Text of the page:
"Russ Francis, the Patriot tight end, had his nose broken by a blow from the forearm of George Atkinson, the same Atkinson who had been fined $1,500 by the league for a vicious tackle of Lynn Swann of the Steelers. Swann suffered a concussion and missed a few games..."

If you watch my videos you can see the CBs, safeties, and linebackers are right up on the line of scrimmage. Little plastic men can't get broken noses. Or concussions. And little plastic fingers certainly can't hold. But they can hit. They can hit really hard. That's the joy of the game for me.

Pretending little plastic men are NFL players is a lot like pretending little plastic motels are real motels in Monopoly, it isn't necessary for the electric football to be fun.

I appreciate that many hobbyists pretend a TTQB is like a high school, college, or NFL Quarterback. But the act of pulling back on a little plastic catapult doesn't seem like a skill that is necessary to enjoy a long bomb. Or a 10 yard down and out. The little plastic men + bases run. They run really fast. That's the joy of the game for me.

I love this quote from John Elway: 

After being knocked out of the game by Jack Lambert, Elway said:

He had no teeth, and he was slobbering all over himself. I'm thinking, you can have your money back, just get me out of here. Let me go be an accountant. I can't tell you how badly I wanted out of here!

I suppose having a "pad-to-pad" version of a heart-to-heart with Jack Lambert would solicit some initial concerns, no?

Link to comment
Share on other sites

On 2/28/2022 at 8:17 AM, LandofLogic said:

What I do is I start the play, and when somebody is open, I count the yards between the QB and the receiver. I have a rolling chart of what you need to roll for different yards, (i.e. you need a 3 or higher to complete a 5 yard pass, 1s and 2s are automatic incompletions), and then I roll. If it reaches that number it is complete, if not, it is incomplete. Then the defense is allowed to turn two players towards the defender (not move them, just turn them) and the play resumes.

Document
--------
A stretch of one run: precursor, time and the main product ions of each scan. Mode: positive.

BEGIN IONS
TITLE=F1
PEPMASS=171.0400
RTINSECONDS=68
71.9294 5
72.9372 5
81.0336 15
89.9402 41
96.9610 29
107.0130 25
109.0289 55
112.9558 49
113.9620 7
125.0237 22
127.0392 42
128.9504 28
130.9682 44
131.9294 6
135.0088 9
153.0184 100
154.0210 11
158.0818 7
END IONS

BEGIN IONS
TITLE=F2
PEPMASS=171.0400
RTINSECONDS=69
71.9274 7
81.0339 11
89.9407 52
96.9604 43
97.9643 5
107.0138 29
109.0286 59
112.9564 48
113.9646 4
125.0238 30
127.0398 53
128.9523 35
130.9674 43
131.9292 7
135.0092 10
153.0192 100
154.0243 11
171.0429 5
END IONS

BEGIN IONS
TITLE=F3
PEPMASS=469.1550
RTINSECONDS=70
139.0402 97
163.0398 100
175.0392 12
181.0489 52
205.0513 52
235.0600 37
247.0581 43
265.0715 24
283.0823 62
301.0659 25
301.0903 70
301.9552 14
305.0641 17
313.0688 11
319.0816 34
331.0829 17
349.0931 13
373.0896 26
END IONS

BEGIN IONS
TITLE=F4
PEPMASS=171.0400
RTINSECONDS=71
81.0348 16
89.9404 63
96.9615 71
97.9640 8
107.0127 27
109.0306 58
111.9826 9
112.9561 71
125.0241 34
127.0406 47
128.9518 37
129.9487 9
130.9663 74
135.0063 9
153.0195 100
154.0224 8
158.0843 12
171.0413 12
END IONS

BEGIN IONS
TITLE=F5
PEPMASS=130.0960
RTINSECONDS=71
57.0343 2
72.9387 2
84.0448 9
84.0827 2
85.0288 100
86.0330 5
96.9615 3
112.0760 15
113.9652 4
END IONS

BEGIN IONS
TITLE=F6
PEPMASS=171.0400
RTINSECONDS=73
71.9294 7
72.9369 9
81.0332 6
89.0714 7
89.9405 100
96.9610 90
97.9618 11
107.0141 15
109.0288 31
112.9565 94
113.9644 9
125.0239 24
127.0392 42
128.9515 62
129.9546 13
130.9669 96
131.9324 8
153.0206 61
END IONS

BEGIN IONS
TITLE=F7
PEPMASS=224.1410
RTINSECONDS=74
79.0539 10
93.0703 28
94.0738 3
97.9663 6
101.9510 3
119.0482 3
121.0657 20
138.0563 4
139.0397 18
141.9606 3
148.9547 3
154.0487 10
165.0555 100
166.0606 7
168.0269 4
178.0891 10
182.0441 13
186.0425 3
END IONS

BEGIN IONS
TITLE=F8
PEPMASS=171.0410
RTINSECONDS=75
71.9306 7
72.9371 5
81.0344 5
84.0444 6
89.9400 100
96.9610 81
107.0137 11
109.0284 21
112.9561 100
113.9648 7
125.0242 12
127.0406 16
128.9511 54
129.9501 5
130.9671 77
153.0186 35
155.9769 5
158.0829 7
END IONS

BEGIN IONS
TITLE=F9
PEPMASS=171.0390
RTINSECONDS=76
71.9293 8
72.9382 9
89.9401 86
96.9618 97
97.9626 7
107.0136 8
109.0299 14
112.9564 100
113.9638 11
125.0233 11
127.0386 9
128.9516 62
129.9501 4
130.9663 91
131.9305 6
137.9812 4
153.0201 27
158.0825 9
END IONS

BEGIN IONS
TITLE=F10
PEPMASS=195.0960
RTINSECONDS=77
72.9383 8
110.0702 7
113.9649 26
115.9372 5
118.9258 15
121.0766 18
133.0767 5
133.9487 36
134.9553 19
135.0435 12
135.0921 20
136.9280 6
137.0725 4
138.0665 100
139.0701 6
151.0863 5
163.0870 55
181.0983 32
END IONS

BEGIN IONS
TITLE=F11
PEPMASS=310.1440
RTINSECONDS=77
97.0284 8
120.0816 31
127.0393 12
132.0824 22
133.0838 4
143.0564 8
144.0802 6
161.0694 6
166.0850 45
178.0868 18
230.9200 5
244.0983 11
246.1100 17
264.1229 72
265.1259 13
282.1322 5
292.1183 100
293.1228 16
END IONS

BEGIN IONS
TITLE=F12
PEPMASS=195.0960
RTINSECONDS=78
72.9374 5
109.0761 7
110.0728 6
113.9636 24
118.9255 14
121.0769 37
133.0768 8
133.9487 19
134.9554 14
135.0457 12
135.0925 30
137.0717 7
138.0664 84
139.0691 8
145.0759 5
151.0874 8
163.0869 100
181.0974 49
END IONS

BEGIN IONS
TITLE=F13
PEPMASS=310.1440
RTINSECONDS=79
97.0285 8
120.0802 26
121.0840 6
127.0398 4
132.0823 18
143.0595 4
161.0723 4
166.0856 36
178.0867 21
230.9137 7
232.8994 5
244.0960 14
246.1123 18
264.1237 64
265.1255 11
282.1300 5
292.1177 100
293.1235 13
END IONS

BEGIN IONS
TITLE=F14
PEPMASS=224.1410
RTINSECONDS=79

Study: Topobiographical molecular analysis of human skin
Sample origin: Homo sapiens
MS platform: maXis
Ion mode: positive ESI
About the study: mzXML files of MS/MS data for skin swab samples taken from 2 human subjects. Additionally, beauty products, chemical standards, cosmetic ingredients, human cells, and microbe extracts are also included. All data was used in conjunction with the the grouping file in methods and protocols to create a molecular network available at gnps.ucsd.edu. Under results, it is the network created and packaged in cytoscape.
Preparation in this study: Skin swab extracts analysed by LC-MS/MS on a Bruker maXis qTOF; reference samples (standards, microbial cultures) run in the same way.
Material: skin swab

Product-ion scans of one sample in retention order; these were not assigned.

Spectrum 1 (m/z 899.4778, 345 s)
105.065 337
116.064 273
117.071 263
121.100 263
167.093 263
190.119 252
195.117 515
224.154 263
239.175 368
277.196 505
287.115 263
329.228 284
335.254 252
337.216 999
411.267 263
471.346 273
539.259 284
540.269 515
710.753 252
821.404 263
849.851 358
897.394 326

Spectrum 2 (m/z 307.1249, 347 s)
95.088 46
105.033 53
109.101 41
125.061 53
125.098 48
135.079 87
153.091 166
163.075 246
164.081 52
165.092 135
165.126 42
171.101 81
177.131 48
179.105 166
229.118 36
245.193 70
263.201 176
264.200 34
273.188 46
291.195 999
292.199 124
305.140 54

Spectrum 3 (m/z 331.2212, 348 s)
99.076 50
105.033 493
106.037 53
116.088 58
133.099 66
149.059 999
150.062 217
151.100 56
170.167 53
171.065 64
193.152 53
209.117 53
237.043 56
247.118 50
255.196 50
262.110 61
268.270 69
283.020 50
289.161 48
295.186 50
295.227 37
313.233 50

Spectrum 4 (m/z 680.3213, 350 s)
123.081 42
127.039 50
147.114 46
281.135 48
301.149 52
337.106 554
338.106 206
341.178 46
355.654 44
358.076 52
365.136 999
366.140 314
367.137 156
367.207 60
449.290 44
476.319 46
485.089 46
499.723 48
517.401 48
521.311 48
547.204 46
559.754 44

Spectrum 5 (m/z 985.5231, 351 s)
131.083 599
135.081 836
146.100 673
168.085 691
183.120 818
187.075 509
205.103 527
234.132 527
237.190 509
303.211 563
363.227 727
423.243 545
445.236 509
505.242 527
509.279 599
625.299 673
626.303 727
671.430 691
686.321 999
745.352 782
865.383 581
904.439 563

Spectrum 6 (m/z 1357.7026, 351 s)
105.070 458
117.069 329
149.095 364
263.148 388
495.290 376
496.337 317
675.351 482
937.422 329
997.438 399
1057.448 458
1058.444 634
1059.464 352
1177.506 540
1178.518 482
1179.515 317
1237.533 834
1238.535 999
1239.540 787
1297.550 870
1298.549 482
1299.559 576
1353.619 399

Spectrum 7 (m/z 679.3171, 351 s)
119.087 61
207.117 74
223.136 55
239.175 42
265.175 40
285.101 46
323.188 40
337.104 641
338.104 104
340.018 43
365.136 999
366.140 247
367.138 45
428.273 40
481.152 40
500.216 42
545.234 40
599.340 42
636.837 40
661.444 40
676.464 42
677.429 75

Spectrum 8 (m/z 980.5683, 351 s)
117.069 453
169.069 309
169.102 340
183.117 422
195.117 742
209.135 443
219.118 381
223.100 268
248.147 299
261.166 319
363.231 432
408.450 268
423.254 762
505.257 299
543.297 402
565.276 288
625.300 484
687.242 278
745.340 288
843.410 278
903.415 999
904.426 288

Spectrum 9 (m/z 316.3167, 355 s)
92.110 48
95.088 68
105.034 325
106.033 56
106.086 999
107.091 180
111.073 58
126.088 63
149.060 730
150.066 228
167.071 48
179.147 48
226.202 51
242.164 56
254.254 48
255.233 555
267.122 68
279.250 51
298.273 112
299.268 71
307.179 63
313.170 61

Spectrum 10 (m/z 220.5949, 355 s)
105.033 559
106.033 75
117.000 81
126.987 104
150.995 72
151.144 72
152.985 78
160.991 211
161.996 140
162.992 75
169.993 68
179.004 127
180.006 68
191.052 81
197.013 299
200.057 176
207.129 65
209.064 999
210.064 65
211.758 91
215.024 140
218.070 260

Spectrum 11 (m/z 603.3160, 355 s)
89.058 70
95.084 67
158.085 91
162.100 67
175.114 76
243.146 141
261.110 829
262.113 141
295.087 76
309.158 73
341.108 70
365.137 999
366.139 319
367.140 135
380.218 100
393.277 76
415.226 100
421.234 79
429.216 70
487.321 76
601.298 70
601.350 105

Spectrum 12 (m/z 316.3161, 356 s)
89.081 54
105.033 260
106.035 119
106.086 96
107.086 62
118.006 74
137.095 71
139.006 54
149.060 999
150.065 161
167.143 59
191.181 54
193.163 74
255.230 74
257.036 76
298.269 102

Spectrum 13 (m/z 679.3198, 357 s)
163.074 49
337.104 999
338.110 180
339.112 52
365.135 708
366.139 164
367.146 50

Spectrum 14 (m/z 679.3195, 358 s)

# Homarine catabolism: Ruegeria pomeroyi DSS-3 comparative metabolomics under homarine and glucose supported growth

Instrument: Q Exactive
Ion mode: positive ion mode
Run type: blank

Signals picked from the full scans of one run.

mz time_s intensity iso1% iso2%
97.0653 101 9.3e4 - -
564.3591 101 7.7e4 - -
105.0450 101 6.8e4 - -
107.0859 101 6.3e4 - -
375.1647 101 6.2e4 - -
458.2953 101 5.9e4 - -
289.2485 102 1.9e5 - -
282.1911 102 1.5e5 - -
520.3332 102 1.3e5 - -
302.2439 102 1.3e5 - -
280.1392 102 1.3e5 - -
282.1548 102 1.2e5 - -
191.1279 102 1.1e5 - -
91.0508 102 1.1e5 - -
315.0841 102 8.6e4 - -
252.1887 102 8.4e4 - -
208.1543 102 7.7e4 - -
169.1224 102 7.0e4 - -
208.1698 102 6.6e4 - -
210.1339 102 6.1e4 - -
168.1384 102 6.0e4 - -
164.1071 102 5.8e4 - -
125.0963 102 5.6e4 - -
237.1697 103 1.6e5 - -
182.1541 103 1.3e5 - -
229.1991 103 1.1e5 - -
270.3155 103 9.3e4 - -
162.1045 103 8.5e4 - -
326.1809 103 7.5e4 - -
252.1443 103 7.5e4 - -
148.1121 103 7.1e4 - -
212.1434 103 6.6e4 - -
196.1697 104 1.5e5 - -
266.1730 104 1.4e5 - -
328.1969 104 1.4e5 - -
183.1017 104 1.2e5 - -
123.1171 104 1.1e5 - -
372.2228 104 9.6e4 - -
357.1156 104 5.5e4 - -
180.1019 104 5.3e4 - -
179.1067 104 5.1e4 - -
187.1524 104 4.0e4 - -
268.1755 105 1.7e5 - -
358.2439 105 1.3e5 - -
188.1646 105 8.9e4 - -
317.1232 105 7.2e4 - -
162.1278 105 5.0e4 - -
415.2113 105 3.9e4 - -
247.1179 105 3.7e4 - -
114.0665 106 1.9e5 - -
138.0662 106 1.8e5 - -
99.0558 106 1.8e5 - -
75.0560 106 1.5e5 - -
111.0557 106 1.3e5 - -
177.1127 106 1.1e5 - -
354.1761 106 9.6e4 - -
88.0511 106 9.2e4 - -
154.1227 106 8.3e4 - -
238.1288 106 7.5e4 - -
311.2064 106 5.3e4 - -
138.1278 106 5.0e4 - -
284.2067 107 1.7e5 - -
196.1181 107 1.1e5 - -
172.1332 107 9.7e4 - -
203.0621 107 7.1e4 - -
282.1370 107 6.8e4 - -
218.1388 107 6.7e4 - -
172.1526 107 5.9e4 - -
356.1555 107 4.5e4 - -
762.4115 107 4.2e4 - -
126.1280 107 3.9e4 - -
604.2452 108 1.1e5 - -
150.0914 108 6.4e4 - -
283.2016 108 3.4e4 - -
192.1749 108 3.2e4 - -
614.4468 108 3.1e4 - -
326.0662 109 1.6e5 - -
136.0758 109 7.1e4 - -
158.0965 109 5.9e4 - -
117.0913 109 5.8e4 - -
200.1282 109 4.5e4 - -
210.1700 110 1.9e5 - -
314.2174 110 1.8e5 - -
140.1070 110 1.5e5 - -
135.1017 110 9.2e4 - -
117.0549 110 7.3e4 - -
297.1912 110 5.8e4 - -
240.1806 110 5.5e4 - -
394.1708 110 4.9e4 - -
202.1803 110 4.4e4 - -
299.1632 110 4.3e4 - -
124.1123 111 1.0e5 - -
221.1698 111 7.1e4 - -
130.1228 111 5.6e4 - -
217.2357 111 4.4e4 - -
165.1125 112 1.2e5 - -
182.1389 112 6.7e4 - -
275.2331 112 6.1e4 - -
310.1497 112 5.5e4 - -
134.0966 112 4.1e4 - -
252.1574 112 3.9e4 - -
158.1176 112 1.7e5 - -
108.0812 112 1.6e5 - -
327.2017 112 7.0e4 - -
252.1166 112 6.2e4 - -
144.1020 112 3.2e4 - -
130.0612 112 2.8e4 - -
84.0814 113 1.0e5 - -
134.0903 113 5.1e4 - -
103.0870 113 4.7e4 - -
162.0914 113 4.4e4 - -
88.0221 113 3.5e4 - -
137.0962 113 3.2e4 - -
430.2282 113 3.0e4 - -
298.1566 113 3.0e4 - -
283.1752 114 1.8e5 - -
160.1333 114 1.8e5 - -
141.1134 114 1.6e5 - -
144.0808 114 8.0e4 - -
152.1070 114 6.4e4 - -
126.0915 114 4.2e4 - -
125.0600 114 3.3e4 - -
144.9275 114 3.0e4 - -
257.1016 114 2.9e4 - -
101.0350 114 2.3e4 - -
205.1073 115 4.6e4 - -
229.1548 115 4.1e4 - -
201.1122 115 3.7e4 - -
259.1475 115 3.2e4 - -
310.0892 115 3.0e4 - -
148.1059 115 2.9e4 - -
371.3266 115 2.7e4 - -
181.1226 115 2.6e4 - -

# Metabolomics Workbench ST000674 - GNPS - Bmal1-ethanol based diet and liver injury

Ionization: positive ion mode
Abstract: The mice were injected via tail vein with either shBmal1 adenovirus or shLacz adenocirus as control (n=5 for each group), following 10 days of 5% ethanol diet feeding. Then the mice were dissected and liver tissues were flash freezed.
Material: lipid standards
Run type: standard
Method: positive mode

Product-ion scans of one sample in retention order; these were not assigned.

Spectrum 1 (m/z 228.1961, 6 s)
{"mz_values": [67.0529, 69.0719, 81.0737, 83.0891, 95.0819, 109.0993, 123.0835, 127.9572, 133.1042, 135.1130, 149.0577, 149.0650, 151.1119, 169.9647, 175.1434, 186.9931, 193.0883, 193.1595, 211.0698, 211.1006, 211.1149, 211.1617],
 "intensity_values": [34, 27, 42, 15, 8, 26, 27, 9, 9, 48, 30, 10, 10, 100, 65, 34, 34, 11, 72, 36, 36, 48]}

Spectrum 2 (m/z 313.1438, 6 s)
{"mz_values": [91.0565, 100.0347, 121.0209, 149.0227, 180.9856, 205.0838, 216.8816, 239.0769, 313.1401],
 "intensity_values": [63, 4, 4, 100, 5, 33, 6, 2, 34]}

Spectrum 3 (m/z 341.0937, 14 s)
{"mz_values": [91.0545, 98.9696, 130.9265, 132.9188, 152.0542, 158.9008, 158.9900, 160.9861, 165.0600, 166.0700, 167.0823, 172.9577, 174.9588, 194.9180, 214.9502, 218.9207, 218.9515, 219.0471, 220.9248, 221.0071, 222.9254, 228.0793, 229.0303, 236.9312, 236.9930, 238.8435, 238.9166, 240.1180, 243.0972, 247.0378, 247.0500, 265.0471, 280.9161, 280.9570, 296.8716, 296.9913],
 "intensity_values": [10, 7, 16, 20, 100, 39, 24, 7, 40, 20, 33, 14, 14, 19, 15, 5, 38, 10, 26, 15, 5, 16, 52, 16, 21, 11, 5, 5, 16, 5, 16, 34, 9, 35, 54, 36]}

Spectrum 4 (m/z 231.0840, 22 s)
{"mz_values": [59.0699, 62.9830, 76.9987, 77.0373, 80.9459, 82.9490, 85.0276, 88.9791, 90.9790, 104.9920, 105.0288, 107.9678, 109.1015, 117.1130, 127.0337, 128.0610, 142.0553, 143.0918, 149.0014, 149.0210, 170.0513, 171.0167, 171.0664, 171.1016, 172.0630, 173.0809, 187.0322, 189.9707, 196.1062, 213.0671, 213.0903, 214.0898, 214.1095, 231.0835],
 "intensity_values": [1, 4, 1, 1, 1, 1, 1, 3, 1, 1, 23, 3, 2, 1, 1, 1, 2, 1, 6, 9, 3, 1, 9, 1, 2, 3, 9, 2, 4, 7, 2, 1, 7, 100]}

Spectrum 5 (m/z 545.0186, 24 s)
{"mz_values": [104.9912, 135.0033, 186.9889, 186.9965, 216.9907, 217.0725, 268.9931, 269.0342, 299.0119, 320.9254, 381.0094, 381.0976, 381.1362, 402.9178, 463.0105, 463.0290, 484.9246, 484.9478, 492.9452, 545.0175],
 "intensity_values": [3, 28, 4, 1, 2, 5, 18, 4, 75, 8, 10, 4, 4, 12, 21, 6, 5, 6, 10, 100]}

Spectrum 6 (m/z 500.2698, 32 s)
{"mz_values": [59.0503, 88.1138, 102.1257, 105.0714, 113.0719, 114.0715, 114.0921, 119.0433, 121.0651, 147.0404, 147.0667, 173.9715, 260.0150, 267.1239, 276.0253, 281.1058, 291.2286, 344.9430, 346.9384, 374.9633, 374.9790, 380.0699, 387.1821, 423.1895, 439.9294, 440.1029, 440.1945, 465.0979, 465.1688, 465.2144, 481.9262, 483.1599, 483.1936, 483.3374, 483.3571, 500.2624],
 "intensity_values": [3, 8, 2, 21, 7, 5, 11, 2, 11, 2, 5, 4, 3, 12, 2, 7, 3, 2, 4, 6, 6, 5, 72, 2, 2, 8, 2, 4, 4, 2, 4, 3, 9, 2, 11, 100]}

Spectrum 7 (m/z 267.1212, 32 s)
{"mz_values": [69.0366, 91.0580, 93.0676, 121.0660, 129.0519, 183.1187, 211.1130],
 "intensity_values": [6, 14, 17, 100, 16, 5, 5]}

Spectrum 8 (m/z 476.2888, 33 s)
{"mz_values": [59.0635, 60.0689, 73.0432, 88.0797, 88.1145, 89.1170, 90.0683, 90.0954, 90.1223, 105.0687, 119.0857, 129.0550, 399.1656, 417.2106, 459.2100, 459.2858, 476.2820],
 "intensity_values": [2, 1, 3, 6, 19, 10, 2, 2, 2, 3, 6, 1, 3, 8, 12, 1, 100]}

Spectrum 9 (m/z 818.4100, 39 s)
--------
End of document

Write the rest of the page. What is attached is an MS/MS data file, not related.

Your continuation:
It has its flaws, but it's a work in progress.

Interesting.  While reading this my first thought was that after calculating QB to Receiver distance uou would then measure distance between defender and receiver snd then use both measurements to get the final dice roll. 
you could even incorporate defenders position relative to the incoming pass, is he between the qb and receiver or is he behind the receiver?

  • Like 1
Link to comment
Share on other sites

35 minutes ago, Coach Shawn said:

Interesting.  While reading this my first thought was that after calculating QB to Receiver distance uou would then measure distance between defender and receiver snd then use both measurements to get the final dice roll. 
you could even incorporate defenders position relative to the incoming pass, is he between the qb and receiver or is he behind the receiver?

Yup, I was thinking about that yesterday. I'm just not sure how to determine what number you have to roll to determine if the defender smacks it away. Maybe only roll a defensive die the defender is in the vicinity of the receiver, or if there is a defender that is free that is near the QB. But it does get convoluted at some point, so you sort of have to determine what you want to keep in and leave out.

Link to comment
Share on other sites

Yes, convoluted.

If it's a deep pass, there's more time for a defender to make a break for the ball, so that would need to be considered.

One could use measuring sticks (short, medium, and long) to figure it out, but at that point just use passing sticks as intended.

The one bonus to a dice method over passing sticks is when you want to throw a slant over the middle.  Very hard to replicate with passing sticks, as there usually are just too many guys in the area for ball placement.

Link to comment
Share on other sites

Join the conversation

You can post now and register later. If you have an account, sign in now to post with your account.

Guest
Reply to this topic...

×   Pasted as rich text.   Paste as plain text instead

  Only 75 emoji are allowed.

×   Your link has been automatically embedded.   Display as a link instead

×   Your previous content has been restored.   Clear editor

×   You cannot paste images directly. Upload or insert images from URL.

 Share

Posting Guidelines

Please follow the Rules to ensure that the forums promote fun and productive conversations. We value the free flow of information. We can't offer that in what we believe to be an unsafe or illegal environment. See the section on "Selling Unlicensed Products and/or Services". Failure to comply with these rules may result in a ban from the forums. 

×
×
  • Create New...

Important Information

Please review our Terms of Use.